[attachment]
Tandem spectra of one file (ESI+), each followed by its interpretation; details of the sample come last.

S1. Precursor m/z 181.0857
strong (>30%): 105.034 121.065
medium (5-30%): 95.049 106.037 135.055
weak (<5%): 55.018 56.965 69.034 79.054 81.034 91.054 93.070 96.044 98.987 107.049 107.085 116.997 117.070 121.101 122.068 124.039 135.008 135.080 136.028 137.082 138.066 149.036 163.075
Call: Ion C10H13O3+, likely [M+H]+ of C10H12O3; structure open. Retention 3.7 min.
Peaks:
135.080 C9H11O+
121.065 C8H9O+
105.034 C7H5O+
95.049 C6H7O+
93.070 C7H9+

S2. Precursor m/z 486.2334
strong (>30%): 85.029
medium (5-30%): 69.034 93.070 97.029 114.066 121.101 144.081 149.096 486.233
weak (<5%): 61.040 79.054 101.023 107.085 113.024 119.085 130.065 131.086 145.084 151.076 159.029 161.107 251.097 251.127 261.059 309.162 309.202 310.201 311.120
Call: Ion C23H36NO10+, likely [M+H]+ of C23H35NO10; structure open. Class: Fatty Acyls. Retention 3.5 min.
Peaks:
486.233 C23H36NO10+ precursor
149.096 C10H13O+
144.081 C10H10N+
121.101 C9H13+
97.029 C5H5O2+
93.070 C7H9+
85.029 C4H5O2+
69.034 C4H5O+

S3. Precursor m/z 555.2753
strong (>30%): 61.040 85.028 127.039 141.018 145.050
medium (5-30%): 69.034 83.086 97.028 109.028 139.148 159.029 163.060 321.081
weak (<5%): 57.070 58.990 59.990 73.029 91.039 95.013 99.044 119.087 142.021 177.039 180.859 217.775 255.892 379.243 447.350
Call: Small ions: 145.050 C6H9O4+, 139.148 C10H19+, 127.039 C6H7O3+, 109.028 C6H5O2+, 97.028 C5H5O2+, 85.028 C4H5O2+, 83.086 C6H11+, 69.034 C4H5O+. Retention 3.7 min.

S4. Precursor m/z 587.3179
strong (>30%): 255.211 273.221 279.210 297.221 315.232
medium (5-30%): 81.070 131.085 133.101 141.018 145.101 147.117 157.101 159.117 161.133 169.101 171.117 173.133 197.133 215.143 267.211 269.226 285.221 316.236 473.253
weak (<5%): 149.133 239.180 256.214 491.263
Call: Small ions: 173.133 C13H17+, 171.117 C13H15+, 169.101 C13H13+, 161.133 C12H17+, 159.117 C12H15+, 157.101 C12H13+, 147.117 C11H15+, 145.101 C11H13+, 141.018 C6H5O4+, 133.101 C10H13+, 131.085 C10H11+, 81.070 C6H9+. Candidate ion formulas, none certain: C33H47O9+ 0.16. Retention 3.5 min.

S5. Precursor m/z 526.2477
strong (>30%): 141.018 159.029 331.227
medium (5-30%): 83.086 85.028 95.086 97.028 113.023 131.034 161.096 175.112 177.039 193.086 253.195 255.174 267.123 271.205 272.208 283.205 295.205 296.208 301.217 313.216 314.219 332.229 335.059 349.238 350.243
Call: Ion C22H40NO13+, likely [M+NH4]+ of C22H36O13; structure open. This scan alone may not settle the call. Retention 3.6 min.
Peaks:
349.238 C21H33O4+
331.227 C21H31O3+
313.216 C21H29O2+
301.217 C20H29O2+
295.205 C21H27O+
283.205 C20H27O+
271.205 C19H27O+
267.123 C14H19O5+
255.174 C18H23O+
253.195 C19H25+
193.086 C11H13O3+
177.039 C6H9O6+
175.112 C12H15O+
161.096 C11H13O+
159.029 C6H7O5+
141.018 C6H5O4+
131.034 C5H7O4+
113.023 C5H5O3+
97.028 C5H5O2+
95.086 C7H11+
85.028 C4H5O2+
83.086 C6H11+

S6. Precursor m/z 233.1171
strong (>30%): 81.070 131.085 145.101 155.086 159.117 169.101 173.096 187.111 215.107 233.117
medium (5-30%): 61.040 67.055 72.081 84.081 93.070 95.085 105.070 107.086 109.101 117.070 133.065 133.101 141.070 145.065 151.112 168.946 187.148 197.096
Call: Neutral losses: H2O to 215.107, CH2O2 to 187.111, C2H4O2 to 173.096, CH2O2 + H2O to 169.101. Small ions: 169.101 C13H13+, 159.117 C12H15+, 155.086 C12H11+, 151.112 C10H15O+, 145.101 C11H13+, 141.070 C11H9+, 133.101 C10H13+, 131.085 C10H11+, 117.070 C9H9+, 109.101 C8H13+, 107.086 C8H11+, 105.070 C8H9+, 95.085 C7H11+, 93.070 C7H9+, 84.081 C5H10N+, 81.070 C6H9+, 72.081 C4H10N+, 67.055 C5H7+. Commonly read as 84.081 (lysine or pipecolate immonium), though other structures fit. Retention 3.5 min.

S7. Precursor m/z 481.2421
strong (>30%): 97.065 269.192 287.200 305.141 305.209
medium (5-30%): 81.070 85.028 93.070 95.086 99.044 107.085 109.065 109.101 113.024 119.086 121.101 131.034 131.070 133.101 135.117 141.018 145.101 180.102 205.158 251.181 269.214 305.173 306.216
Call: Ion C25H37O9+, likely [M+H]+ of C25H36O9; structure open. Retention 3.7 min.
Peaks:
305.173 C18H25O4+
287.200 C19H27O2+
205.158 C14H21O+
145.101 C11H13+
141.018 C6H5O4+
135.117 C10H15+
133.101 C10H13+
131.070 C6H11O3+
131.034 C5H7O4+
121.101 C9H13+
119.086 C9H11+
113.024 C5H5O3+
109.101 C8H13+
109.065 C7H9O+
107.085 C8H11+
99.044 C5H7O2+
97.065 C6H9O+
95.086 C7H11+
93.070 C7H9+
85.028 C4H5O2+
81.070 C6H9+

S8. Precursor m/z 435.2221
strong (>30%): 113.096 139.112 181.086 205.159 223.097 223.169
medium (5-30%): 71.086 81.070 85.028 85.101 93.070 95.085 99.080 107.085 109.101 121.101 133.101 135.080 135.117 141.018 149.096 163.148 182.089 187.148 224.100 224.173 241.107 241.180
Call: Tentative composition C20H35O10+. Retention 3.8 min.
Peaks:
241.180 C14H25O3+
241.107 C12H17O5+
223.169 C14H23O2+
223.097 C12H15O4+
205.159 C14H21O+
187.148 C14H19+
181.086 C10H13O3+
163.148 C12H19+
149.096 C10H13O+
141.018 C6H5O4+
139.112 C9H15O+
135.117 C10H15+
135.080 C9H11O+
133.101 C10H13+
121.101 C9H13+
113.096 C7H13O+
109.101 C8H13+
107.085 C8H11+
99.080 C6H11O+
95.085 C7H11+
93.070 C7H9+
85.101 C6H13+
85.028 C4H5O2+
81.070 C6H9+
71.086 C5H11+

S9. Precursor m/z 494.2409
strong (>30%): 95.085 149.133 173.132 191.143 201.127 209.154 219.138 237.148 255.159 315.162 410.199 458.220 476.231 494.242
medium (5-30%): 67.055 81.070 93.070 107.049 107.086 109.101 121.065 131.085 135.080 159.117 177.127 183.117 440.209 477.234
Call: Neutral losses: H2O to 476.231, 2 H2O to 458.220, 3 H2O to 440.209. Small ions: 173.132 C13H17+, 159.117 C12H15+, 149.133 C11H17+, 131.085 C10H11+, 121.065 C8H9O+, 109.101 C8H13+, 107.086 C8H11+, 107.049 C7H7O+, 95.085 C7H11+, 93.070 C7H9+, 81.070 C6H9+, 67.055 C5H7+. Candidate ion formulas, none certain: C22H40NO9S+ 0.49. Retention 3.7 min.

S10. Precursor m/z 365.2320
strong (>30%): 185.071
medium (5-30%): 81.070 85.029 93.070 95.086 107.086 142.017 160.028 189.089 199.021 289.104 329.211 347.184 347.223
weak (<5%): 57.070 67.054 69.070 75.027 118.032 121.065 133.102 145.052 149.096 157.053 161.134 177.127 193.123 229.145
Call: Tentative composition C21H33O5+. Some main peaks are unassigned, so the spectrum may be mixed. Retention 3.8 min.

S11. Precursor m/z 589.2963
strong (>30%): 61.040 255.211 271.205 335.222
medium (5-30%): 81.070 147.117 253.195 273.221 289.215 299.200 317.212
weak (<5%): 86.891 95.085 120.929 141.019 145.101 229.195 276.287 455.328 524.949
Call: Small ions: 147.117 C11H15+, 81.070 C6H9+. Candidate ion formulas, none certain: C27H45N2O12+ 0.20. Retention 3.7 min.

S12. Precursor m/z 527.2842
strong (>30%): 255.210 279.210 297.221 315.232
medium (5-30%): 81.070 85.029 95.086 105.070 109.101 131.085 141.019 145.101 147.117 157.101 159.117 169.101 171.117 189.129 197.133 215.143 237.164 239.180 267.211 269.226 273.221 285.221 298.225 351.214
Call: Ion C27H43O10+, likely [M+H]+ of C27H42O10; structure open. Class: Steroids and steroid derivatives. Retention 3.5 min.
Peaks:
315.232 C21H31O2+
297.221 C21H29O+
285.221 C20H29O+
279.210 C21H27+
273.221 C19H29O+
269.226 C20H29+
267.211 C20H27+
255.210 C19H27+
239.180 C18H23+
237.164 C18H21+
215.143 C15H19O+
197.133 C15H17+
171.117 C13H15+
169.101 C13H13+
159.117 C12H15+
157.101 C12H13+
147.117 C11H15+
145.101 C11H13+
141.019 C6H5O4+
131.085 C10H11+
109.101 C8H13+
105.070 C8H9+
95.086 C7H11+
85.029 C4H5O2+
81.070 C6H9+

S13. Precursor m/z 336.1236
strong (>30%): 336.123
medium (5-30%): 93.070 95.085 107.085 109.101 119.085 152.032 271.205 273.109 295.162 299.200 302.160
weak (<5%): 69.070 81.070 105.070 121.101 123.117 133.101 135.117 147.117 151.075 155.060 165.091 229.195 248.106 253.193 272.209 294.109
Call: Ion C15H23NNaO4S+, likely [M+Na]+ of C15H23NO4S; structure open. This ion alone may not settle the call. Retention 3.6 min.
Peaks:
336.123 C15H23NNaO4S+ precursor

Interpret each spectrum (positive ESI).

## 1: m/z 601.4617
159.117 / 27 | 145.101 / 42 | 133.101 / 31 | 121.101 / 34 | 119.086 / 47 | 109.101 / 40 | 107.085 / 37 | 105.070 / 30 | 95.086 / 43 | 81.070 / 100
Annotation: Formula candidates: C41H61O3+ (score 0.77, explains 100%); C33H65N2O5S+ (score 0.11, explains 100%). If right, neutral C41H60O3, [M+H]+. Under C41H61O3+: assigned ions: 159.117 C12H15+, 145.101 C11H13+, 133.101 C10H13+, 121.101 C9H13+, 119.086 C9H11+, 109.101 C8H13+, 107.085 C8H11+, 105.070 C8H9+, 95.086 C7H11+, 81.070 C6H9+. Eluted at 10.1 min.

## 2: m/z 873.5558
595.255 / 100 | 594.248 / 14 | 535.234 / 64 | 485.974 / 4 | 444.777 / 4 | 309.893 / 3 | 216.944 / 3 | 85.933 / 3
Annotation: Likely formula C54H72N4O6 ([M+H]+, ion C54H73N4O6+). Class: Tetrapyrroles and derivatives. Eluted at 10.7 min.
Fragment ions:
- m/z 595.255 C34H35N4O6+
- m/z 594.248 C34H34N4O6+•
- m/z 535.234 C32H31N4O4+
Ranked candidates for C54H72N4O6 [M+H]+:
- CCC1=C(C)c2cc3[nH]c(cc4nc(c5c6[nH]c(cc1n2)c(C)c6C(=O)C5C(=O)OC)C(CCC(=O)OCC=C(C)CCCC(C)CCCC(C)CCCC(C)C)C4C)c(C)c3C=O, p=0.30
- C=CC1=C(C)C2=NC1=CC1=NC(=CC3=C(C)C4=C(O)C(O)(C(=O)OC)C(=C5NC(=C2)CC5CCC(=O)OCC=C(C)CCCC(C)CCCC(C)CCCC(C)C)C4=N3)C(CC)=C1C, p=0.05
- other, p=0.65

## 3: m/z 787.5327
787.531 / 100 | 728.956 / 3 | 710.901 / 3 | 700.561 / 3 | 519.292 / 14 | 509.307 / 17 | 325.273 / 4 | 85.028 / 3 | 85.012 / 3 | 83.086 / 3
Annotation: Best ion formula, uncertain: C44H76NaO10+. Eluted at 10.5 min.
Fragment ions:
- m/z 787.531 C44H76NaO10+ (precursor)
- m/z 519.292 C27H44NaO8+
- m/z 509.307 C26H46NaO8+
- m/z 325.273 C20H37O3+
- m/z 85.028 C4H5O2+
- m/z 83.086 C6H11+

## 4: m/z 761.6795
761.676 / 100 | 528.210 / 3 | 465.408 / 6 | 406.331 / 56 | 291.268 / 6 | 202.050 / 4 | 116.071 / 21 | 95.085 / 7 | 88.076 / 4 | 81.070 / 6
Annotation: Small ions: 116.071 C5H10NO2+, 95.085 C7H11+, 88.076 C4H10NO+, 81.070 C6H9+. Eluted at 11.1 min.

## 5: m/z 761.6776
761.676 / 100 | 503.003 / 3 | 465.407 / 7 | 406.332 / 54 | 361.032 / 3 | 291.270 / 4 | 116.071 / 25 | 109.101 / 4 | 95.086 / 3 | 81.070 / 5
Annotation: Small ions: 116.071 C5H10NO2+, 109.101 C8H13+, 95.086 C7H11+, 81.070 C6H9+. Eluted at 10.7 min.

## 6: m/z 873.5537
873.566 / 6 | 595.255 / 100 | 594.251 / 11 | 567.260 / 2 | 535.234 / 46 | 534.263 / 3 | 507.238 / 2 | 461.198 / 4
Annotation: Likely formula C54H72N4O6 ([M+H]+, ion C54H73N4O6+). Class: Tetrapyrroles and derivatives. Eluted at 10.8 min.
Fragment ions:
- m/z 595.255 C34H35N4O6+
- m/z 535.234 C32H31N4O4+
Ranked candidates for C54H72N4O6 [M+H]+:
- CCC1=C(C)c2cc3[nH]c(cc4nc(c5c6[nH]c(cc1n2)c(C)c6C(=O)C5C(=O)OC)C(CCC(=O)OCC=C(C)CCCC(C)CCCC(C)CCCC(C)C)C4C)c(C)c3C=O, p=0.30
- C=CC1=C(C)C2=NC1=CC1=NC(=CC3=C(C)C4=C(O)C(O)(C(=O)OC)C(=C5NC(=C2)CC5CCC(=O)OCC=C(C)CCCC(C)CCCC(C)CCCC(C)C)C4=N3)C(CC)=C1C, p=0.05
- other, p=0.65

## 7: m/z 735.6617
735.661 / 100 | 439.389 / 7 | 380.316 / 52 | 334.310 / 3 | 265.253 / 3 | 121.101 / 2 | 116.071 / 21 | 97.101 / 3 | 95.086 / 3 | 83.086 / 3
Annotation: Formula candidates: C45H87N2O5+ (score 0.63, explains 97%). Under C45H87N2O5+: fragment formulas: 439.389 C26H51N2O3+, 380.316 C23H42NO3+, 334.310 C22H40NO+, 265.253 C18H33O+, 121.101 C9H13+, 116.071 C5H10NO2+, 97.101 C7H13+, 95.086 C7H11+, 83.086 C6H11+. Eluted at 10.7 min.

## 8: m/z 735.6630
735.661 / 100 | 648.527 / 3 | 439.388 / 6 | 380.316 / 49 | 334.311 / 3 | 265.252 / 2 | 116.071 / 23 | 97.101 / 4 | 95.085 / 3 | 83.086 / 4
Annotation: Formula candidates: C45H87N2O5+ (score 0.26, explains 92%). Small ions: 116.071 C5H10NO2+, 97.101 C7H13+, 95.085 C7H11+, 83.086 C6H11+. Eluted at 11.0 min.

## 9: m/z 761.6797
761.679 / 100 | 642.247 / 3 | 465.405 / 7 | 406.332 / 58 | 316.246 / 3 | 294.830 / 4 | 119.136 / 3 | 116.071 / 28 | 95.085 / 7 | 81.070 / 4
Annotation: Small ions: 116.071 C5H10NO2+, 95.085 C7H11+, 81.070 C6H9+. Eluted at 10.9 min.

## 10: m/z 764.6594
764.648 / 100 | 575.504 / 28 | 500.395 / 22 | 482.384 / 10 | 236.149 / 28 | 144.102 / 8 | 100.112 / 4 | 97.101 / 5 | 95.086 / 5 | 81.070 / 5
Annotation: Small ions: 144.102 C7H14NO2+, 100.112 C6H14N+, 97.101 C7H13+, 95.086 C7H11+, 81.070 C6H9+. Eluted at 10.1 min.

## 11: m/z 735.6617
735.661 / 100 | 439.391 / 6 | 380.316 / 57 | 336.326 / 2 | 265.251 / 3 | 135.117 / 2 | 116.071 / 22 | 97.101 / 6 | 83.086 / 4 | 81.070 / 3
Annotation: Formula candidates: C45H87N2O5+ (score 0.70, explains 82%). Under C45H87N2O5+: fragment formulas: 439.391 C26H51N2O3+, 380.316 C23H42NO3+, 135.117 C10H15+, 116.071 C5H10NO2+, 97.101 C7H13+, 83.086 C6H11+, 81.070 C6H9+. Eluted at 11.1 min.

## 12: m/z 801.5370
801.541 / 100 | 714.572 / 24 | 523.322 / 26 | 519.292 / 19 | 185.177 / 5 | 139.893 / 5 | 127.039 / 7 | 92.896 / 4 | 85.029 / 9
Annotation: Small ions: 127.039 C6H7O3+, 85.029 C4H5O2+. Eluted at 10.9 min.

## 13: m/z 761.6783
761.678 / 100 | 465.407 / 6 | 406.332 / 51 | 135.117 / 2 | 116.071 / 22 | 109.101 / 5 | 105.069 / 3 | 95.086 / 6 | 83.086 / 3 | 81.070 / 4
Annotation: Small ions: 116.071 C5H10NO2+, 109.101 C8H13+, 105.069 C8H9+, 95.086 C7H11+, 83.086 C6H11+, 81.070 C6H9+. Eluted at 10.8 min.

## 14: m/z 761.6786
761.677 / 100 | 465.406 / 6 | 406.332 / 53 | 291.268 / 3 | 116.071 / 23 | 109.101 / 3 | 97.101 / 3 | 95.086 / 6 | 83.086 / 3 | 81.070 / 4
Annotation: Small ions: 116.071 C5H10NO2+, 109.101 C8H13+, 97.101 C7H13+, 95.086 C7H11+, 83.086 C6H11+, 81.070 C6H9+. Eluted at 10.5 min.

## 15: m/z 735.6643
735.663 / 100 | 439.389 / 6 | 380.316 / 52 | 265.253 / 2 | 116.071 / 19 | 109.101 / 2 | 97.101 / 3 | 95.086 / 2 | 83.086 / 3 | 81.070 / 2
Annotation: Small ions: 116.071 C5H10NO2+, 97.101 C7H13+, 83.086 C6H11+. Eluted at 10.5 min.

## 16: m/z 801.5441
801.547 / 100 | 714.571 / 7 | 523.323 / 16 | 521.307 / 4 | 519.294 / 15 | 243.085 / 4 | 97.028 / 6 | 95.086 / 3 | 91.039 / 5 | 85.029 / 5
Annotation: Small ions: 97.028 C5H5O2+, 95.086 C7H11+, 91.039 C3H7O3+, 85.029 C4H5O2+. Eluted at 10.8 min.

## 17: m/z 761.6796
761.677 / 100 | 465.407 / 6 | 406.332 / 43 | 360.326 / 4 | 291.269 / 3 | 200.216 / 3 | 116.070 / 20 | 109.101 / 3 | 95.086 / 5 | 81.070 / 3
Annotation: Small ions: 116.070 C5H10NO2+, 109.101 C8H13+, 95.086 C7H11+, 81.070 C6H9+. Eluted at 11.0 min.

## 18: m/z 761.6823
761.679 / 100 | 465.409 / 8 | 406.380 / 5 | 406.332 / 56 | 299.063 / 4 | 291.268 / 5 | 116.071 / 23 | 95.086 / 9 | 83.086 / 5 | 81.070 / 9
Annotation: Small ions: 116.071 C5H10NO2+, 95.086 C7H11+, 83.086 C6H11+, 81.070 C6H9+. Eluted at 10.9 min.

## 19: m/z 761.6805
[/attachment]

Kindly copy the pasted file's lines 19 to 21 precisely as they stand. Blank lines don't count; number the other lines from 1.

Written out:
486.233 C23H36NO10+ precursor
149.096 C10H13O+
144.081 C10H10N+